Finally, I tried FlashDevelop. I have spent some time with it in the past but always left because it can't handle multiple projects without opening multiple instances of FlashDevelop, which I still find somewhat ridiculous. However, now I will be working on a single project for months at a time instead of jumping between 5 projects in a single day so multiple projects are no longer a deal breaker for me. With that hurdle out of the way, FlashDevelop is a happy medium between Eclipse and JEdit. It is a focused AS tool and therefore not as bloated or slow as Eclipse. It does has the main bells and whistles such as auto complete and jump to, but it is lacking the highlight occurrences that Eclipse plugins offer. I found an OK plugin that allows for highlighting all occurrences of whatever word you have selected... its not as good as Eclipse's highlighting since it doesn't take syntax into account and it doesn't give you hot-spots to jump to on your scrollbar, but its better than nothing. It has some very nice snippets and macros which are fairly customizable, not quite to JEdit's level but seem to be an improvement over Eclipse snippet tools.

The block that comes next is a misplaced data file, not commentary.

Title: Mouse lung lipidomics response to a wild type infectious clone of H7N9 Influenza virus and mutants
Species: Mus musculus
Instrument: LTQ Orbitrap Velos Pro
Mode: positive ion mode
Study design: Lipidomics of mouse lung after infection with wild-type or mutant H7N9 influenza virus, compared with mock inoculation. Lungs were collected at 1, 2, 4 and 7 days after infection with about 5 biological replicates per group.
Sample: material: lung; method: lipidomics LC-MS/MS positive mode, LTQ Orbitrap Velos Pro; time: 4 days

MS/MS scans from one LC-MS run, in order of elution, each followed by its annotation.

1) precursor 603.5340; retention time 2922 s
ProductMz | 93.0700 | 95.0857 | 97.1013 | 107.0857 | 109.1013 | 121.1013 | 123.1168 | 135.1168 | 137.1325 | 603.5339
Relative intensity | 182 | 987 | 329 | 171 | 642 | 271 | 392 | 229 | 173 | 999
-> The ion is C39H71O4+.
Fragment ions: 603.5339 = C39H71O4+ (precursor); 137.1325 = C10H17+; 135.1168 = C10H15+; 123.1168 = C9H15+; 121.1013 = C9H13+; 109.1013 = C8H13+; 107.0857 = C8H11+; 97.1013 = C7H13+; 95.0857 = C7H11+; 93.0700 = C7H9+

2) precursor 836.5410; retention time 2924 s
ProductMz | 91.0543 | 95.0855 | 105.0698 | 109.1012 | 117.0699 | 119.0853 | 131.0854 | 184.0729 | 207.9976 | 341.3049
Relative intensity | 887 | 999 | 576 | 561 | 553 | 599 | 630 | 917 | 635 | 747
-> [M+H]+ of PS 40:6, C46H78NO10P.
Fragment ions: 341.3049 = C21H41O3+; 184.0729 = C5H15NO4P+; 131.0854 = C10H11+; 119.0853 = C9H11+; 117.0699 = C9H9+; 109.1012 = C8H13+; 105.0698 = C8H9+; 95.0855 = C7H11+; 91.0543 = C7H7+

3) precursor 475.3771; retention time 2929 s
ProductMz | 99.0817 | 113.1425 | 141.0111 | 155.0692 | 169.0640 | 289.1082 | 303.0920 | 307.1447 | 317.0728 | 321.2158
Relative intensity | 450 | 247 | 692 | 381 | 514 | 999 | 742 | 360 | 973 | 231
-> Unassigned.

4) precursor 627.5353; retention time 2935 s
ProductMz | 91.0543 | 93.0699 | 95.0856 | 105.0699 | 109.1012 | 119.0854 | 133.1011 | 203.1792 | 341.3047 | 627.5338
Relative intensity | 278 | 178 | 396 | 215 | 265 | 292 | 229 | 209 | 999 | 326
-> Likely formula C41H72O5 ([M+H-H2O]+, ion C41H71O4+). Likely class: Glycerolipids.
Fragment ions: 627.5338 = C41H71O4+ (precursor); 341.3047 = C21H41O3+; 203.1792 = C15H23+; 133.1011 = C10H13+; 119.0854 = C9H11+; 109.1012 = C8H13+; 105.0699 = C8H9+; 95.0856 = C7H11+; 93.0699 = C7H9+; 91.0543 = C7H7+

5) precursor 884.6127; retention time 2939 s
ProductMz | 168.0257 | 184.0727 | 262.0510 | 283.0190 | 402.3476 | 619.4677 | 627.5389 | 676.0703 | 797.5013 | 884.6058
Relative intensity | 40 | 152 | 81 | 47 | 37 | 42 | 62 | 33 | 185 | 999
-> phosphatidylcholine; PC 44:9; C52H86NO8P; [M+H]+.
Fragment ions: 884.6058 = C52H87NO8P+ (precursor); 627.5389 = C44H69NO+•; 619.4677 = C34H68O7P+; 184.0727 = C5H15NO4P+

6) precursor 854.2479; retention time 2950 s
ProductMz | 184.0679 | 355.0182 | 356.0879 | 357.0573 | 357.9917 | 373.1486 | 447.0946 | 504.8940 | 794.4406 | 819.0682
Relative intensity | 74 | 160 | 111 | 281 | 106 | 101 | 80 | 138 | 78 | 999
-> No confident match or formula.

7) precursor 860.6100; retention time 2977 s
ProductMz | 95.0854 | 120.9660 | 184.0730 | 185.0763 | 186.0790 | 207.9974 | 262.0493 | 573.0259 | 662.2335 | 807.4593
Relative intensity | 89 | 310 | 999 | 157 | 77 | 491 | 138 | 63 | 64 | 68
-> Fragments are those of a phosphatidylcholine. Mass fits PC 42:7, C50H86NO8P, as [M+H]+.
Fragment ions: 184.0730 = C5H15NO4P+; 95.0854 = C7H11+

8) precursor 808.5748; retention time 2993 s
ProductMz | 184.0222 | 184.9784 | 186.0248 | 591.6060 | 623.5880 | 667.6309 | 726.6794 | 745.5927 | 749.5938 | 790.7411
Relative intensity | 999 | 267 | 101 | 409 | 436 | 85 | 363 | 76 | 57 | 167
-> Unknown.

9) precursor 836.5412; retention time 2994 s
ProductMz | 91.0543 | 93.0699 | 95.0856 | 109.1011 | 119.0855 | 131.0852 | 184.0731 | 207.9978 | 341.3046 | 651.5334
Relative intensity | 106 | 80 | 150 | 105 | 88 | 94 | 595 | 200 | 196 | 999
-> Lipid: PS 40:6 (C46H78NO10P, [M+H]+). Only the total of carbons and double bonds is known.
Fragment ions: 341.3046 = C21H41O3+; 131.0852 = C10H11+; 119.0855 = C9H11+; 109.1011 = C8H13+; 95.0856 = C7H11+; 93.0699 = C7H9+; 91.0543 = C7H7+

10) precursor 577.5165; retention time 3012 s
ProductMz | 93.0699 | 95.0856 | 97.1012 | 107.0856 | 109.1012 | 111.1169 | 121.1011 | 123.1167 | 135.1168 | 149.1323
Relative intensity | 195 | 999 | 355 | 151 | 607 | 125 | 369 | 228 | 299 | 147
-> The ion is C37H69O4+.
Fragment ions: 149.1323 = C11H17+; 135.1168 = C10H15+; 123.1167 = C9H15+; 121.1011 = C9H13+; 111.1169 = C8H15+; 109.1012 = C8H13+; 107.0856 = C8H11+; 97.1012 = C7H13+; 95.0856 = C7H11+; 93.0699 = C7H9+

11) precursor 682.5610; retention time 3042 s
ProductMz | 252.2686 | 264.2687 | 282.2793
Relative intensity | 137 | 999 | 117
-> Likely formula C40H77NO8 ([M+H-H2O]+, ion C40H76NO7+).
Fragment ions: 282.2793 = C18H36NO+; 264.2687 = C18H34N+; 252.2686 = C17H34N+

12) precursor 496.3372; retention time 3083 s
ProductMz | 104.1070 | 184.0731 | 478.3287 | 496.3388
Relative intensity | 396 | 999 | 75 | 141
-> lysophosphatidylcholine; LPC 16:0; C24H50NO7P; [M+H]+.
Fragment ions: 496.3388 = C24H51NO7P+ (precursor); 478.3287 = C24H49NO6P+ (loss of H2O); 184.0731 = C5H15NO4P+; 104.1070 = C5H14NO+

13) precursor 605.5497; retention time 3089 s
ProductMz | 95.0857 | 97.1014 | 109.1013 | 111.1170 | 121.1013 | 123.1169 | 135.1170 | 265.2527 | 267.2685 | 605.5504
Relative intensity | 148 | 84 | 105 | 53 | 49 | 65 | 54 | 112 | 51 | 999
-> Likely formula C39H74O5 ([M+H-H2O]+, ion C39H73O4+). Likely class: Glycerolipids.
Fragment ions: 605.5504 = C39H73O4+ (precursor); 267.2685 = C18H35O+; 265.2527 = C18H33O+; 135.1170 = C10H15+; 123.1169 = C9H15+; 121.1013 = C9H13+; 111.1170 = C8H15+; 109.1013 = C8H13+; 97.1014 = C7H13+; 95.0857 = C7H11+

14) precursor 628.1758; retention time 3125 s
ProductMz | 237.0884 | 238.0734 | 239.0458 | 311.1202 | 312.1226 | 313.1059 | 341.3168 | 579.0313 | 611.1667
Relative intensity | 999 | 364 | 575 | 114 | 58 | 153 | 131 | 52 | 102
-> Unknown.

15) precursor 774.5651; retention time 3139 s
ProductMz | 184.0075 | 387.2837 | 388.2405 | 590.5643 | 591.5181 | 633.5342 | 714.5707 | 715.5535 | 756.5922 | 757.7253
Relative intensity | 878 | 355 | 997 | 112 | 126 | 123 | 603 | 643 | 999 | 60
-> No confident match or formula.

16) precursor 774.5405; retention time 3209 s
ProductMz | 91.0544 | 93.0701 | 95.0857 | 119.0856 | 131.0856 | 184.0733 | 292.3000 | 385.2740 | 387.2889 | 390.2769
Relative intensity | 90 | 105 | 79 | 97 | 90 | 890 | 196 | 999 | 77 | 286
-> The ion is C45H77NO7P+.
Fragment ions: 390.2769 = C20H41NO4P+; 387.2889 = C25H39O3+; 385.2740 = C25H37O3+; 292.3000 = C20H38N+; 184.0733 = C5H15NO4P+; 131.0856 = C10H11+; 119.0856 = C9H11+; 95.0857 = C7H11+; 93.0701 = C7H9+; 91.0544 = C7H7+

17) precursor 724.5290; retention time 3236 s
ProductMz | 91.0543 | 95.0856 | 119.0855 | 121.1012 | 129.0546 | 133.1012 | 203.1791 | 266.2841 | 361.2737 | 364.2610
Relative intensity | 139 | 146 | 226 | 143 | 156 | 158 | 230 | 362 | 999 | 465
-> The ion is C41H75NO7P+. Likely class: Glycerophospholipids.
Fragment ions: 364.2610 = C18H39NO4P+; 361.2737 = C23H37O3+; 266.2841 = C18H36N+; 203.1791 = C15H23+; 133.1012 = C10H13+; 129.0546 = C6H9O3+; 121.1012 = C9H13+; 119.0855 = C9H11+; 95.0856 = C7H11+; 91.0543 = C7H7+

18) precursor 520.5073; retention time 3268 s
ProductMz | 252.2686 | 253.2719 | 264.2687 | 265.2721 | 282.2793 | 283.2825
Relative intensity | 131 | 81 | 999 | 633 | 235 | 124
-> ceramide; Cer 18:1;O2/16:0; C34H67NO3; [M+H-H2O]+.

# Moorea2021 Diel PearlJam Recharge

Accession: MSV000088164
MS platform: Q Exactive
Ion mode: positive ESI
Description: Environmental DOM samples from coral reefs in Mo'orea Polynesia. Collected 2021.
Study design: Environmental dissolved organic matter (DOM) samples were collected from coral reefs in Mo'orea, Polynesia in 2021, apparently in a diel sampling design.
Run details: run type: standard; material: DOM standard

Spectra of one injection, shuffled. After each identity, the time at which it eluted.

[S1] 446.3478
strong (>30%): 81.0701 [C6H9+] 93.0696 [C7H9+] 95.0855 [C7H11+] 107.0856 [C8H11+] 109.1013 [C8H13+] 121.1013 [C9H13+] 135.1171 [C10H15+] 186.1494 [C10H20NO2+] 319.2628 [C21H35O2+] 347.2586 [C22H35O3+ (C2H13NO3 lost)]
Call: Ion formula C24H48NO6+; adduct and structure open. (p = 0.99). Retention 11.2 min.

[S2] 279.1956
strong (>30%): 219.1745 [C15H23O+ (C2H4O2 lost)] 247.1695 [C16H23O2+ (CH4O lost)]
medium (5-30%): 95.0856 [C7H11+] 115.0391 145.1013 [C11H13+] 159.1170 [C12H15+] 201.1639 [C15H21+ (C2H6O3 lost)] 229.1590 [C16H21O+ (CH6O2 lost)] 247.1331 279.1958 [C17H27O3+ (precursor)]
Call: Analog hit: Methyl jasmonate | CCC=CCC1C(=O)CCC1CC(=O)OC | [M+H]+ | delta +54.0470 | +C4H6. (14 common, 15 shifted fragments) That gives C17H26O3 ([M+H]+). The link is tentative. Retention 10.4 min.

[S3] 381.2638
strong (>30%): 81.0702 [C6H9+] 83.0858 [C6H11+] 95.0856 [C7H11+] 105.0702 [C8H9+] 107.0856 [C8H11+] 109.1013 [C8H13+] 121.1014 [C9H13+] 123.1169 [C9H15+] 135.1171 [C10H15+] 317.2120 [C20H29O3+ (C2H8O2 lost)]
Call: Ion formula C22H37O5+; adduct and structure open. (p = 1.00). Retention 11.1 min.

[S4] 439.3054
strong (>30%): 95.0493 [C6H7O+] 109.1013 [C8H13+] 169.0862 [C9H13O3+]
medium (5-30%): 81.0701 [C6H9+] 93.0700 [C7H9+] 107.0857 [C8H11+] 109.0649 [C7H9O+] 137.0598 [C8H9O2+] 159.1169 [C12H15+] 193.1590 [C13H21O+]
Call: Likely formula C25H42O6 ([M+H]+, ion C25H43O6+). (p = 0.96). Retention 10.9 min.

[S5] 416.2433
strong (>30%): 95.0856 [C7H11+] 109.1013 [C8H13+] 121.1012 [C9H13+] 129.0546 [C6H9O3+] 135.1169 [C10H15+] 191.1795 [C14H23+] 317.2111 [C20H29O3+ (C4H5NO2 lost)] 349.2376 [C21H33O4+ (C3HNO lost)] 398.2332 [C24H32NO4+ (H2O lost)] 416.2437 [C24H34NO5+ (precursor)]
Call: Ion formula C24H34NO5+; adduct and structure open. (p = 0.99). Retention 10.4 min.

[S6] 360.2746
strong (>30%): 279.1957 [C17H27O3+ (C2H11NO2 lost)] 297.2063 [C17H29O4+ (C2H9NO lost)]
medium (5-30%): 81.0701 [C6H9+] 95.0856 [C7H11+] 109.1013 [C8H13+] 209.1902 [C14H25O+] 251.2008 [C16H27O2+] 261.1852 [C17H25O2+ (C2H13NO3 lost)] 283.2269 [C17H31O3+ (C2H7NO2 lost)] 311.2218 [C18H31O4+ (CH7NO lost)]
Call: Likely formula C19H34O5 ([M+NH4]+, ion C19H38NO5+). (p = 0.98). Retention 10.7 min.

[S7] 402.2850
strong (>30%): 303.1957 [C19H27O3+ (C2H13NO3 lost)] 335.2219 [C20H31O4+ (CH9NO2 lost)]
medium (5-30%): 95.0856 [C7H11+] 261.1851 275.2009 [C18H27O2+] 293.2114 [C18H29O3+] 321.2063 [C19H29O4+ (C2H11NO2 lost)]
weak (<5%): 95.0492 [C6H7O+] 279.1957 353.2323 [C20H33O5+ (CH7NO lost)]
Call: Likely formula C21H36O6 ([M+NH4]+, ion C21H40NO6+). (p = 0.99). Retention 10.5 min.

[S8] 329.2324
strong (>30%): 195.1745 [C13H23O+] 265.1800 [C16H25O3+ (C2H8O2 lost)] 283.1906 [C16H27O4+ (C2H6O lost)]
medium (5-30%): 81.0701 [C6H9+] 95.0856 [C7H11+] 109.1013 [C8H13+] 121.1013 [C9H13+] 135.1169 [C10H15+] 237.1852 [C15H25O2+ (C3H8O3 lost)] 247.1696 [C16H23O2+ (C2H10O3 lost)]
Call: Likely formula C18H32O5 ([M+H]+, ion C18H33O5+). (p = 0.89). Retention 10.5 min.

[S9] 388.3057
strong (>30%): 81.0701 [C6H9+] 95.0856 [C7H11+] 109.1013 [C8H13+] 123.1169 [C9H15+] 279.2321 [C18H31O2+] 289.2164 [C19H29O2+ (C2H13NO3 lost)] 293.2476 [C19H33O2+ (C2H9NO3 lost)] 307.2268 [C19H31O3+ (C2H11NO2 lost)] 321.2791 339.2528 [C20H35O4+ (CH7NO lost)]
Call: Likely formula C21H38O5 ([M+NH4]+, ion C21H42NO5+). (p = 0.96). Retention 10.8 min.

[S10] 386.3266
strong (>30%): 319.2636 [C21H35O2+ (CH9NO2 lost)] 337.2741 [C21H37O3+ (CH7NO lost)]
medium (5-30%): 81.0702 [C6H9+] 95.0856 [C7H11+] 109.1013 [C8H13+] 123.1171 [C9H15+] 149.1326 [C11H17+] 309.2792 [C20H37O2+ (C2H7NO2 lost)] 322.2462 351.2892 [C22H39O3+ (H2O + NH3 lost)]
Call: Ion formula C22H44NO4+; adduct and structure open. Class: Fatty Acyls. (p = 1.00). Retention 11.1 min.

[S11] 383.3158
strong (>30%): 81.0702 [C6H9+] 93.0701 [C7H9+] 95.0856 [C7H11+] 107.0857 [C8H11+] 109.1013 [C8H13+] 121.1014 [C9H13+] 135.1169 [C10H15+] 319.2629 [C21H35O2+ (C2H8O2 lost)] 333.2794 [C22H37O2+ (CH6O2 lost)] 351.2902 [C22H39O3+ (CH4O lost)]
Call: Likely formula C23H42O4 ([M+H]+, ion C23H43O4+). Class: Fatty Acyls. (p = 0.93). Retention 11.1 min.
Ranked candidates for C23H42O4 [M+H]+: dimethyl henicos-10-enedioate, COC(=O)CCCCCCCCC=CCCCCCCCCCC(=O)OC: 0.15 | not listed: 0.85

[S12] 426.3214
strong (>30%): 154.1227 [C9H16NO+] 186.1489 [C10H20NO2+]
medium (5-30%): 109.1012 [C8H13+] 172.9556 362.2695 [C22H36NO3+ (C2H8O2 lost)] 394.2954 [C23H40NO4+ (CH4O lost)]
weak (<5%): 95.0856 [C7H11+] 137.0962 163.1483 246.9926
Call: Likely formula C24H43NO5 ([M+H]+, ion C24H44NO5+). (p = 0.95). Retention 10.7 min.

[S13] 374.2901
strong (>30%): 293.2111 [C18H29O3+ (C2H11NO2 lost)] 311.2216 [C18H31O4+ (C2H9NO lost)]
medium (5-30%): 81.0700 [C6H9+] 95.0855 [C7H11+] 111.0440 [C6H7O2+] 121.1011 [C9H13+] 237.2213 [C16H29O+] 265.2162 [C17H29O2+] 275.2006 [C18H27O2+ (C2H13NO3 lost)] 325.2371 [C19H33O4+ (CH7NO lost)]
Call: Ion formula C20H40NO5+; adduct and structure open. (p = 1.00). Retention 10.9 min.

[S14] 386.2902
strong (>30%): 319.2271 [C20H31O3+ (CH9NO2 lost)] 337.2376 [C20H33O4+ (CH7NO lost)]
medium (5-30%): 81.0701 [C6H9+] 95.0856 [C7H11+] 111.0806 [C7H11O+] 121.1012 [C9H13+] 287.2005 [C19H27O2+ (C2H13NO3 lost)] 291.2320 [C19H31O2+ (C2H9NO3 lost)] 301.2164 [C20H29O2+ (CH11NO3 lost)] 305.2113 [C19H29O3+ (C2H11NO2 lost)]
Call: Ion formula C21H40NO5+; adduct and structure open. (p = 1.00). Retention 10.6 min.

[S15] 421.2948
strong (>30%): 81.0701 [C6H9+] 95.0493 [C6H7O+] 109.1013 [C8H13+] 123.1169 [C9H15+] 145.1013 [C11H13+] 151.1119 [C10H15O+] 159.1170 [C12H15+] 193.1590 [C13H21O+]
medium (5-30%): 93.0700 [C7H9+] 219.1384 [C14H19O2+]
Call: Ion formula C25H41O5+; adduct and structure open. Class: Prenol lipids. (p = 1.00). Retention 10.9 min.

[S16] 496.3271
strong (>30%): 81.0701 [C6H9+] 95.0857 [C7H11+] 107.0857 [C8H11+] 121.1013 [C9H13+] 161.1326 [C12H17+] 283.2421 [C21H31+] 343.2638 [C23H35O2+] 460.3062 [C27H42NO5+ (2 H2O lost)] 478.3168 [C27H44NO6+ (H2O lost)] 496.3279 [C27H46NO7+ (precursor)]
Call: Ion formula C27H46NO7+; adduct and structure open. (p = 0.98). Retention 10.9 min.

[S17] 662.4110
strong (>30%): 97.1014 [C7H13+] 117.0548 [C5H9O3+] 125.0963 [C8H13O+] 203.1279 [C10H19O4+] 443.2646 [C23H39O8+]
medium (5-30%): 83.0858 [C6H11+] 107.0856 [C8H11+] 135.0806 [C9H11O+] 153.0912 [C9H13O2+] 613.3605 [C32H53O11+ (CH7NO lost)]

Overall, each tool has its pluses and minuses and all of the options can be solid choices, it just depends on your personal needs. For me, FlashDevelop seems to be the happy medium and it is now my editor of choice. If I wind up jumping between multiple projects throughout the day then I would most likely switch to FDT or FlashBuilder. And if anyone created plugins for jump-to method/function, auto-complete, and instance highlighting in JEdit then I would jump ships as well since JEdit is amazingly customizable. In the meantime, I'll be happily chugging away on FlashDevelop.

Now I wonder if anyone is going to make me eat my words from a year ago? Iain? ;)